Painting From Life vs. From Photos
I wrote this satire months ago but never posted it. I was worried about antagonizing some people in a way that could harm my future prospects in the art world. But today Edward Winkleman and Art News Blog both raise the question, “What is Art?” in different ways. I thought, what the heck…
What is Art?
In our time, the answer to this question is under the control of the art elite. The answer to the question is simple:
“Art” is x,
where x is a variable. The value of x is approximately “something that an ordinary person could never understand.”
The reason that x is a variable, and not a constant, is because its value must continually change. If ordinary people begin to understand what x is, then the value must change, so that they do not understand what x is. The reason for this is simple also: If people understood what x was, then they could answer the question “What is Art?” themselves, and there would be no need for the art elite. Thus, the art elite must continually change x, as a matter of survival.
Even though ordinary people cannot understand art (by definition), they can still see it. True, the art elite has developed a form of art called “conceptual art”, but even this is given a physical manifestation. The art elite has not yet, to my knowledge, succeeded in selling tickets to an empty museum.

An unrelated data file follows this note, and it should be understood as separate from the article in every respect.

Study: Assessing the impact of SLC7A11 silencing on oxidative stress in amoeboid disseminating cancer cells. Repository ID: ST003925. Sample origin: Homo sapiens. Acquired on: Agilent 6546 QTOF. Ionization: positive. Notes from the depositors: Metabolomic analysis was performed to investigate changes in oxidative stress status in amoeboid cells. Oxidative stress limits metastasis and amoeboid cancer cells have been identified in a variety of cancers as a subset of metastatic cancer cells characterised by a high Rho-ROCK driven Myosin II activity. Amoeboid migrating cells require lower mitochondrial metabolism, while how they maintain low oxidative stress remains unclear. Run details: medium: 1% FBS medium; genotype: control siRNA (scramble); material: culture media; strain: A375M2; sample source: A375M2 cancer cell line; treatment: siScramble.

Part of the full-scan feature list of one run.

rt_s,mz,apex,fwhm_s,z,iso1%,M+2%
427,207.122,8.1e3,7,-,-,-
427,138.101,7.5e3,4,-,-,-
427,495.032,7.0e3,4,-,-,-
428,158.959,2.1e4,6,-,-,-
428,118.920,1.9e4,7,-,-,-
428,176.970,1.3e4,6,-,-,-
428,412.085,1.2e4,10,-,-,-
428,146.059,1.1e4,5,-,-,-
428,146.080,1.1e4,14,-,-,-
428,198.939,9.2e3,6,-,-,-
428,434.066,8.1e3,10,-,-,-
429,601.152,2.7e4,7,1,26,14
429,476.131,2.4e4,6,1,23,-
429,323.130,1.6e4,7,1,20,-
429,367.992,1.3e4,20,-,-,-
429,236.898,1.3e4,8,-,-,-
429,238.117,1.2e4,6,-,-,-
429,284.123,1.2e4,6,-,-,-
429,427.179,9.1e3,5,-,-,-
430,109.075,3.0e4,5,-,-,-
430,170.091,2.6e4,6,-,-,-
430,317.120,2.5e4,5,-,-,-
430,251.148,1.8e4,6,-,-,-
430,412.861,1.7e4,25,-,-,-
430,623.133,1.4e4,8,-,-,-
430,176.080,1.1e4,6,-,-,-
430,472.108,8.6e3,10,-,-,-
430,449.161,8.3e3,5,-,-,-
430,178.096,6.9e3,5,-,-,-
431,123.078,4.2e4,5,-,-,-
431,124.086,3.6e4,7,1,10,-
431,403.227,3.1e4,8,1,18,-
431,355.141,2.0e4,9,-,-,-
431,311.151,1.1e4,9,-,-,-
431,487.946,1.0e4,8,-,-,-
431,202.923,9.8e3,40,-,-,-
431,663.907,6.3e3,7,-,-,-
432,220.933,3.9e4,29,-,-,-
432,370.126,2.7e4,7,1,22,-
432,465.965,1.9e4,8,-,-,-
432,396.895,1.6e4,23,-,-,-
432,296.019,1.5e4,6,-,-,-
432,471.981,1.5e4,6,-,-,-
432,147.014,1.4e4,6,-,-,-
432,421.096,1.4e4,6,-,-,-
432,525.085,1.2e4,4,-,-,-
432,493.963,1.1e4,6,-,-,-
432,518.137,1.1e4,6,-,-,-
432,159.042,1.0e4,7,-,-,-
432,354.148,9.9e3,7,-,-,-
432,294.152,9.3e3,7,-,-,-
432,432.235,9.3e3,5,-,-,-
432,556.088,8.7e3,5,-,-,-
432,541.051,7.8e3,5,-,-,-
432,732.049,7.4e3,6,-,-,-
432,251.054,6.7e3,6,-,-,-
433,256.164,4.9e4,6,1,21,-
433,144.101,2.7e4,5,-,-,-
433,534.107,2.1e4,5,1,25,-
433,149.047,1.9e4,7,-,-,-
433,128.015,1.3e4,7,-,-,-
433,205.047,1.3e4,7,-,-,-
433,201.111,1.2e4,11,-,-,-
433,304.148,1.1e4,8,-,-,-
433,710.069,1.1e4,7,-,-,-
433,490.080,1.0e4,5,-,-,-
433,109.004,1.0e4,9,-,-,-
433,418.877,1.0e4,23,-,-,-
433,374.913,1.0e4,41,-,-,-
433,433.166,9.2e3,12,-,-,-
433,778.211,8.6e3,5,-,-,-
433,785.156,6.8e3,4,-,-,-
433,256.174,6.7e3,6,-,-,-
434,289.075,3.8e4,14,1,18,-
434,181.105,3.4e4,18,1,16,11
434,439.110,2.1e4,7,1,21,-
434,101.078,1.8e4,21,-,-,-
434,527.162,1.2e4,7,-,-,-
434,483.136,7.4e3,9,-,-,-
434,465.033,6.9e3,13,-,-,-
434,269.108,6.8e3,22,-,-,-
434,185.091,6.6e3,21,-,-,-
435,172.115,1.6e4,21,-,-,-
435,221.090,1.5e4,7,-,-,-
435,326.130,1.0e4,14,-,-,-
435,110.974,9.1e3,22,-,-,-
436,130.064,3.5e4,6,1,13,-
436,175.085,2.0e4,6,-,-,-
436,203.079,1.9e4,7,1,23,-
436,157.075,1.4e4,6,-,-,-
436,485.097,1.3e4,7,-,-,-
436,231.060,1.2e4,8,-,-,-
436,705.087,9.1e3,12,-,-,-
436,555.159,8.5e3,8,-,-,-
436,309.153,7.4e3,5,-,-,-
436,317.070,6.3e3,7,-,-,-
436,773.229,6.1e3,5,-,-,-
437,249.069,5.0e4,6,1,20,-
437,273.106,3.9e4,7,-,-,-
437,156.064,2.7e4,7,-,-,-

To continue, ordinary people can see art. But what they see puzzles them, and often they do not like it. In general people are content with things they do not understand, if they like them. They may even be tempted to think they understand the thing that they like. In order to prevent this presumption, the art elite has found it necessary to further refine the definition of Art. Thus,
“Art” is x,
where x is something an ordinary person could never understand, and also something that an ordinary person does not like.
It is clear that the interests of the art elite do not coincide with those of the ordinary person. An ordinary person would like to be able to go to a gallery or a modern art museum and see something he or she likes, and perhaps even understands. The art elite must not allow this to happen.
How can we escape the power of the art elite? It might seem like a good idea to abolish the word “art” altogether. Consider the following situation: you are in a modern art museum, and a member of the art elite points to a pile of plastic dog shit on the floor and says, in a reverent tone, “This is Art.” If we abolished the word “art”, then the sentence would be reduced to “This is . . .” The member of the art elite would be left with an embarrassing silence. And what would be left except a plastic pile of dog shit?
To abolish the word “art” would throw the art elite off balance, but it would not take away their power. The reason is that “art” is only a word, and abolishing the word does not abolish the concept it refers to. It would only take a short time for the art elite to confer and settle upon a new word or symbol (perhaps even x) to refer to the same meaning (or lack of meaning) that the word “art” used to refer to. And we would be no better off than before, except that we would have x museums instead of art museums.
The best way to deal with the art elite is to attack the very source of their power, the control over the question, “What is art?” The way to do this is to make a new definition:
“Art is what [fill in your name here] likes to look at.”
This might seem too simple to be useful. But please, take a moment to think of the implications.